This post reviews Bonnie F. Boschee and Floyd Boschee, “A Profile of Homeschooling in South Dakota” in Journal of School Choice: Research, Theory, and Reform 5, no. 3 (2011): 281-299.
Floyd Boschee, emeritus professor of education at University of South Dakota, and Bonnie Boschee, assistant professor of education at Northern State University, here present the results of a survey of South Dakota homeschooling parents concerning their motivations for doing so.
The article begins with an unfortunate literature review that strikes an advocacy tone and reports the results of Ray’s studies of academic achievement uncritically, going beyond even Ray himself to make very explicit claims about the superiority of homeschooling to public education, without Ray’s customary cautionary statements about inferring direct causality and without any discussion of the biased nature of Ray’s samples, consisting as they do of recruits who are promised that their participation in the studies will be used to further the political goals of HSLDA. For much more on this see my review of Ray’s work here and here. The authors provide similarly weak treatments of socialization and the history of homeschooling.
Next the authors give us their methodology. They got the names of 217 South Dakota homeschoolers from “selected South Dakota homeschool associations,” (p. 285) and sent out a survey. They got 69 surveys back, and that’s the evidentiary basis for their conclusions. Regular readers of this blog will not be surprised when I say that I was extremely disappointed when I read this part of the paper. We really don’t need any more convenience samples of parental motivation. They tell us nothing important or interesting. Even what they do tell us can’t be generalized at all, for the sample isn’t representative of any population. It’s really no better than anecdote. Homeschoolers who for whatever reason don’t belong to the preferred homeschool organizations aren’t included in the tally, nor are the 68% of parents who decided not to return the form.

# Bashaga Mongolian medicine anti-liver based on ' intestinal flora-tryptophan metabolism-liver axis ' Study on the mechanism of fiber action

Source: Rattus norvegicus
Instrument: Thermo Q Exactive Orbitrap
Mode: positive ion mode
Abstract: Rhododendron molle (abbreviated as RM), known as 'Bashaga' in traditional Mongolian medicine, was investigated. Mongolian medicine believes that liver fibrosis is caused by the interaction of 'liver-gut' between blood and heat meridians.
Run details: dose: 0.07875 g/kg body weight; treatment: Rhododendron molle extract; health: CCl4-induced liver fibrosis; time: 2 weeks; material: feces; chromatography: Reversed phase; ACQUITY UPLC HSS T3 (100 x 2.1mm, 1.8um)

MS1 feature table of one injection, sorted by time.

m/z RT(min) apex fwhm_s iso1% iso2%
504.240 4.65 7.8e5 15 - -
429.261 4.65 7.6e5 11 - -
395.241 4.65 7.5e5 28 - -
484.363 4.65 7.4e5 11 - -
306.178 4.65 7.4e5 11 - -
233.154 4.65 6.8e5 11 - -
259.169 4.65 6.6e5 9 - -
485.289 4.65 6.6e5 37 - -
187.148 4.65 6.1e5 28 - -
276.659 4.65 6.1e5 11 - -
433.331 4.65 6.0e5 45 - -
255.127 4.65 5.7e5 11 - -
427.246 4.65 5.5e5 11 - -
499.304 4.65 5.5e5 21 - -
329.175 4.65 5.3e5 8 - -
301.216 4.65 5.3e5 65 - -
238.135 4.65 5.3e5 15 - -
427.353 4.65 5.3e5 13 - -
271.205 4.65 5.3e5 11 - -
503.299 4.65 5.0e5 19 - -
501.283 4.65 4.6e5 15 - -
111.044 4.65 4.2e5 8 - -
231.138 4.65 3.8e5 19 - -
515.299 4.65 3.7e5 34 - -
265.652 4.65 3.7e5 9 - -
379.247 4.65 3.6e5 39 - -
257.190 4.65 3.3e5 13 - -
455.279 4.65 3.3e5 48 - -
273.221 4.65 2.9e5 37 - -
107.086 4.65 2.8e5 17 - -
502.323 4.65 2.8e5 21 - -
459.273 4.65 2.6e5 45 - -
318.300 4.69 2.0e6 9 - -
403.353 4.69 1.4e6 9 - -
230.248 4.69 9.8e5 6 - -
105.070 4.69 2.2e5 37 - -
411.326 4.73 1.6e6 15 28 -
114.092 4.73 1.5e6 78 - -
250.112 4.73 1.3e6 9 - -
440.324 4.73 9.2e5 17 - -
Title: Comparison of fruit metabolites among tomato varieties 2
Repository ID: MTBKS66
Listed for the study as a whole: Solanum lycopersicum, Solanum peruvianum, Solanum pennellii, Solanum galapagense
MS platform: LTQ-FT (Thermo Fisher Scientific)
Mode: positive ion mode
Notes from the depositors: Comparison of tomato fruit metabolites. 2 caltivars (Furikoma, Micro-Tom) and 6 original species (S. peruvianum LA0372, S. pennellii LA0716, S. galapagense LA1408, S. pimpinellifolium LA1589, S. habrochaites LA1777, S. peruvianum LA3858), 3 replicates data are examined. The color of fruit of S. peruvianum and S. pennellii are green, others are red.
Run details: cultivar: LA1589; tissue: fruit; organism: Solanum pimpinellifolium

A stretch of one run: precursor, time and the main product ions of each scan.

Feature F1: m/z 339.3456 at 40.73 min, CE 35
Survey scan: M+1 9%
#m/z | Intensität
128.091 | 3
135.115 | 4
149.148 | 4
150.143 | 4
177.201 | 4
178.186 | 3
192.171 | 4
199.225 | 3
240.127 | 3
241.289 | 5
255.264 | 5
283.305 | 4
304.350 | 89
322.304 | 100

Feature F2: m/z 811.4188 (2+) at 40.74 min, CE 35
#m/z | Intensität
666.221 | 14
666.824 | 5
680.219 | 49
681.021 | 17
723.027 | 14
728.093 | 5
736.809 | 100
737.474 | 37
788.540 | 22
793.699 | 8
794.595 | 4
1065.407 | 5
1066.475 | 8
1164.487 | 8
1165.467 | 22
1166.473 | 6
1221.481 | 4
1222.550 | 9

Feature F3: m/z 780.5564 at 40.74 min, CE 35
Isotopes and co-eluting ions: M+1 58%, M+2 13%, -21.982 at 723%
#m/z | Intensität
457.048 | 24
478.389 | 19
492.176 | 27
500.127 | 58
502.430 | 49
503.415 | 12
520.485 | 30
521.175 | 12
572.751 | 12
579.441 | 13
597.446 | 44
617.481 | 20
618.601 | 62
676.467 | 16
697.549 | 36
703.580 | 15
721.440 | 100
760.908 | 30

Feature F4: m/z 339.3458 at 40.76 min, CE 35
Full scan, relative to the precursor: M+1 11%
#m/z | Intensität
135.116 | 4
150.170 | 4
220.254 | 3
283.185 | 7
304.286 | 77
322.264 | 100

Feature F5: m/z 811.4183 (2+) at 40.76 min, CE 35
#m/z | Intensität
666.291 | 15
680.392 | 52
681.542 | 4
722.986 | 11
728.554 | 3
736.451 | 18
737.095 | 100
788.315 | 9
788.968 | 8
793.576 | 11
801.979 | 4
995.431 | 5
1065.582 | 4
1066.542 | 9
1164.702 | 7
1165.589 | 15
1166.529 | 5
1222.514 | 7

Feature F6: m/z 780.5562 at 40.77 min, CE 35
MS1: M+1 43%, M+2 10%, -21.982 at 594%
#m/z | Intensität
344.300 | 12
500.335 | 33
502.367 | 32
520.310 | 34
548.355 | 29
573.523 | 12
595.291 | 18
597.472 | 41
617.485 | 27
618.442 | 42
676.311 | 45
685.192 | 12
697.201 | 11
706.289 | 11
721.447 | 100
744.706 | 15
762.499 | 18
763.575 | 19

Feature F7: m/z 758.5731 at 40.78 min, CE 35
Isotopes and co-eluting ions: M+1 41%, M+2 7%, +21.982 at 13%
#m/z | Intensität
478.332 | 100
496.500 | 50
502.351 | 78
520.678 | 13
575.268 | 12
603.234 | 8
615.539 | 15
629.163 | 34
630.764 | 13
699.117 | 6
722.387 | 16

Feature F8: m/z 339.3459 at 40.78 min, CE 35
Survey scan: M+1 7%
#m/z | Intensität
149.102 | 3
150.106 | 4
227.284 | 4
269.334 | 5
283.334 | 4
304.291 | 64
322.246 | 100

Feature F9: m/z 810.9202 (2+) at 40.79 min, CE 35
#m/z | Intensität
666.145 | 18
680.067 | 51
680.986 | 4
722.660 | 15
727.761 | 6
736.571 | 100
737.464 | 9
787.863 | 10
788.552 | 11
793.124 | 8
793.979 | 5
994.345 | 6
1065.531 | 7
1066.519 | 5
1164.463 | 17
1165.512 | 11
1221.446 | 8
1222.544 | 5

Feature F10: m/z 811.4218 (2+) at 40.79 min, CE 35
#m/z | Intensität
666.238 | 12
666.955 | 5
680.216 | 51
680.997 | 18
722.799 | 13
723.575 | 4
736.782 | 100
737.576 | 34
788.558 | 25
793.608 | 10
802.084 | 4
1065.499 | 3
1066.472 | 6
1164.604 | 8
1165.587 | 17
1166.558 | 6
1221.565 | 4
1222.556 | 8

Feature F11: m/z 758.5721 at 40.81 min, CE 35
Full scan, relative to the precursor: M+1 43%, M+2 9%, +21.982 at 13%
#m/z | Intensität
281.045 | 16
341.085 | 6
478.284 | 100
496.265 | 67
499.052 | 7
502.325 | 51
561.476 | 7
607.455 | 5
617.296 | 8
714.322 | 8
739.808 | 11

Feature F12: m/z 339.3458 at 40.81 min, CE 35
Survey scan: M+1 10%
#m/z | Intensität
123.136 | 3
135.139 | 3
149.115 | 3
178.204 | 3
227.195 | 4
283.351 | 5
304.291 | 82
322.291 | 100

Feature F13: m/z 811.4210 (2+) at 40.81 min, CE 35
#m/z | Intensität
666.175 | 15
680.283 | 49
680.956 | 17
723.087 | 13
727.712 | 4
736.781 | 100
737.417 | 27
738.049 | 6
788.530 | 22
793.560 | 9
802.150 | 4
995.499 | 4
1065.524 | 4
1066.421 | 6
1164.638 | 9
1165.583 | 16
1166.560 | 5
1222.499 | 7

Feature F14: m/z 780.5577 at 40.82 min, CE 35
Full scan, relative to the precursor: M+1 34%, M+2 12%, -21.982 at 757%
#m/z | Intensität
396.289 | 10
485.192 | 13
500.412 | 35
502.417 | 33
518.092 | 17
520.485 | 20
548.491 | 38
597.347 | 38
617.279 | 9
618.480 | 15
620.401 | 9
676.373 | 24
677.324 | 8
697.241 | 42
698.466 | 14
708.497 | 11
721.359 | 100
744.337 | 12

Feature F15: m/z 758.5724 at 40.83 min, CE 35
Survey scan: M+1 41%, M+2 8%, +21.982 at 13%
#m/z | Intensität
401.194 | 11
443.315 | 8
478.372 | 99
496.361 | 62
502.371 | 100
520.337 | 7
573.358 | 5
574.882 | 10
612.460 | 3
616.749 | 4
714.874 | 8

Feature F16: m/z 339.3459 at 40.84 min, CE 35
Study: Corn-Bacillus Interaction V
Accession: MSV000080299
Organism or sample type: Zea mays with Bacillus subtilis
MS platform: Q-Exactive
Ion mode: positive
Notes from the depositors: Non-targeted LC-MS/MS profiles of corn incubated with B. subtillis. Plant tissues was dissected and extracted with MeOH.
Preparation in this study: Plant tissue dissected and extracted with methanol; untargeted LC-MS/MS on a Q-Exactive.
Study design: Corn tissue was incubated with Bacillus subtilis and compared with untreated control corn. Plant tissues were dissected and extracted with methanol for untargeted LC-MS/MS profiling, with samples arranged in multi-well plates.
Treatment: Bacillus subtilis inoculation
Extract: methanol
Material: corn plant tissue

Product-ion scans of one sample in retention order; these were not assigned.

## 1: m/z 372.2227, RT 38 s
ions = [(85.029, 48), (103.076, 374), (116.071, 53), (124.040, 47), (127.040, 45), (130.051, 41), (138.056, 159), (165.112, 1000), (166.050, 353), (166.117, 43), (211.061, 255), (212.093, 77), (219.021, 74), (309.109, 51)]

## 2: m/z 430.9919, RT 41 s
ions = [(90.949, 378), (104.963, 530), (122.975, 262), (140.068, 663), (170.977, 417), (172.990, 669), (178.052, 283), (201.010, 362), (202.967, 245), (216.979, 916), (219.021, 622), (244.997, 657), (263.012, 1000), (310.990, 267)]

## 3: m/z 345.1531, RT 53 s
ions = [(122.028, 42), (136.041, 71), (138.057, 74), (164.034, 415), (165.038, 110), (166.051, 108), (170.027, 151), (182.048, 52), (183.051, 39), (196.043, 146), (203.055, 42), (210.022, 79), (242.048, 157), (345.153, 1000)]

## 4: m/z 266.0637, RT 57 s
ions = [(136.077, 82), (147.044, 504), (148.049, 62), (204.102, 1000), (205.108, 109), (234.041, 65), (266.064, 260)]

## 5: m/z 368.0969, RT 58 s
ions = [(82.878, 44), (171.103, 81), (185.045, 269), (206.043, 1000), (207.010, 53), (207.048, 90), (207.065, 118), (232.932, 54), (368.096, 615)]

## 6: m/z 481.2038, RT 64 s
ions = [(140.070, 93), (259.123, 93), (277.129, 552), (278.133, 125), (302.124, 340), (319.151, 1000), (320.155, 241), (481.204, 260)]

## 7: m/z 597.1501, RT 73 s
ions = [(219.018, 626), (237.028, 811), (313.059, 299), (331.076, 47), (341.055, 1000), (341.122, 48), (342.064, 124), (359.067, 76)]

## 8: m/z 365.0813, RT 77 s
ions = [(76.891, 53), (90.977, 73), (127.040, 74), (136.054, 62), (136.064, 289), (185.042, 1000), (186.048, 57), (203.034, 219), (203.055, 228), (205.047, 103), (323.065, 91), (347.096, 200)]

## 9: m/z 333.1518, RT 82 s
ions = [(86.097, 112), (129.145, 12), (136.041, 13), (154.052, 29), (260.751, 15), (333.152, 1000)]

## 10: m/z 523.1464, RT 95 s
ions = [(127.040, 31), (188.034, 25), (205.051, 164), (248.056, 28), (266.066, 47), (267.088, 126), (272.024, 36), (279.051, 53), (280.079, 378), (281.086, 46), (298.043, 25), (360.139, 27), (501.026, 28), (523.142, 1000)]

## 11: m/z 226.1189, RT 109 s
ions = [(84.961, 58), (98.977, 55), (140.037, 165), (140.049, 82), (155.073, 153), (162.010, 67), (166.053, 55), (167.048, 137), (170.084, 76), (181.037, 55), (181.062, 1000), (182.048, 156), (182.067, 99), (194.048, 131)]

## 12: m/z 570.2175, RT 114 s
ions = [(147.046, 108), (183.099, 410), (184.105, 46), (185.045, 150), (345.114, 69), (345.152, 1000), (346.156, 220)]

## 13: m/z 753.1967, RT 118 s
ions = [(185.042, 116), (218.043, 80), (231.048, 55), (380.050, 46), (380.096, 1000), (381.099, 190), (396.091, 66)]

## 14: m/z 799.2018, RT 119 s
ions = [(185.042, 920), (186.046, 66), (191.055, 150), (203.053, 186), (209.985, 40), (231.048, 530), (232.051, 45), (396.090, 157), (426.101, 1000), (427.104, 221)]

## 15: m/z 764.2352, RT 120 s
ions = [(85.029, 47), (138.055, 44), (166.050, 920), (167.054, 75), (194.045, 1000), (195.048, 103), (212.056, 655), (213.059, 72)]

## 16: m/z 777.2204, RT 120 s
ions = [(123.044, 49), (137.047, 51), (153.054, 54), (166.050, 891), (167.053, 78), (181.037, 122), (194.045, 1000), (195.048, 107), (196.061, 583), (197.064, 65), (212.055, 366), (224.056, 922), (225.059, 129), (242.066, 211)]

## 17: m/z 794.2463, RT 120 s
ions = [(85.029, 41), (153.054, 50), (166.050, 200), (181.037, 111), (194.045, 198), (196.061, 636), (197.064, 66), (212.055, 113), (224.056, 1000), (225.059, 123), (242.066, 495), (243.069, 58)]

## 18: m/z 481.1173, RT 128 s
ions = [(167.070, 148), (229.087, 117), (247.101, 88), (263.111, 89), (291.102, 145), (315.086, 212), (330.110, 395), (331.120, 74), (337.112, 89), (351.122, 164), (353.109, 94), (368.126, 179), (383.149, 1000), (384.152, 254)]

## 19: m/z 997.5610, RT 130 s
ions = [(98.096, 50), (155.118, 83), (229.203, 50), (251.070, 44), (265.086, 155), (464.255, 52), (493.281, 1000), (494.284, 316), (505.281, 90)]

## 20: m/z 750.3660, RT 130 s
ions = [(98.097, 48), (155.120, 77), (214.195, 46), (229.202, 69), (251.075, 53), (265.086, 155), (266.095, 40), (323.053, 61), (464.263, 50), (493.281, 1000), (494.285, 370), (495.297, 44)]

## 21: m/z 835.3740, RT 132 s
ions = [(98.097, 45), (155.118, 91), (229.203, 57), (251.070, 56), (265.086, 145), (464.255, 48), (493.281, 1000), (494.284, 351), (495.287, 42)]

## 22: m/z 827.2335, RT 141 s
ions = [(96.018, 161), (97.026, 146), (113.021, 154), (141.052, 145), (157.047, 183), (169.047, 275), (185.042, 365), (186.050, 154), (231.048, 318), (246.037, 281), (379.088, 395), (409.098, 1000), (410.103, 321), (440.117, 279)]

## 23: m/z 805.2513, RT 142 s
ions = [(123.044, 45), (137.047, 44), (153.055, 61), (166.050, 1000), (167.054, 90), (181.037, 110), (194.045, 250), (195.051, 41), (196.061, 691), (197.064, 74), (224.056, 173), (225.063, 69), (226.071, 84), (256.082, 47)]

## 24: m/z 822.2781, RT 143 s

Regardless, what do the authors learn from their sample? That the parents in this sample were motivated first by a desire to strengthen family bonds, second to provide religious instruction, third to protect children from negative peer pressure, and forth out of frustration with various aspects of public schools (lack of good character education, too large class sizes, lack of “American values” being taught, not enough academics, hypercompetitiveness, concerns about safety and discipline, etc.).
Reasons not deemed important by most parents included special education needs and racial reasons. Racism was at the very bottom of the list.
Demographically, almost every one of the parents who returned surveys report attending religious services at least weekly, use prepackaged curriculum, use libraries, own a computer, and take advantage of homeschooling groups and religious social experiences. Many other attributes and preferences are reported on in the study to which relatively fewer families ascribe.
And that’s about it. Disappointing.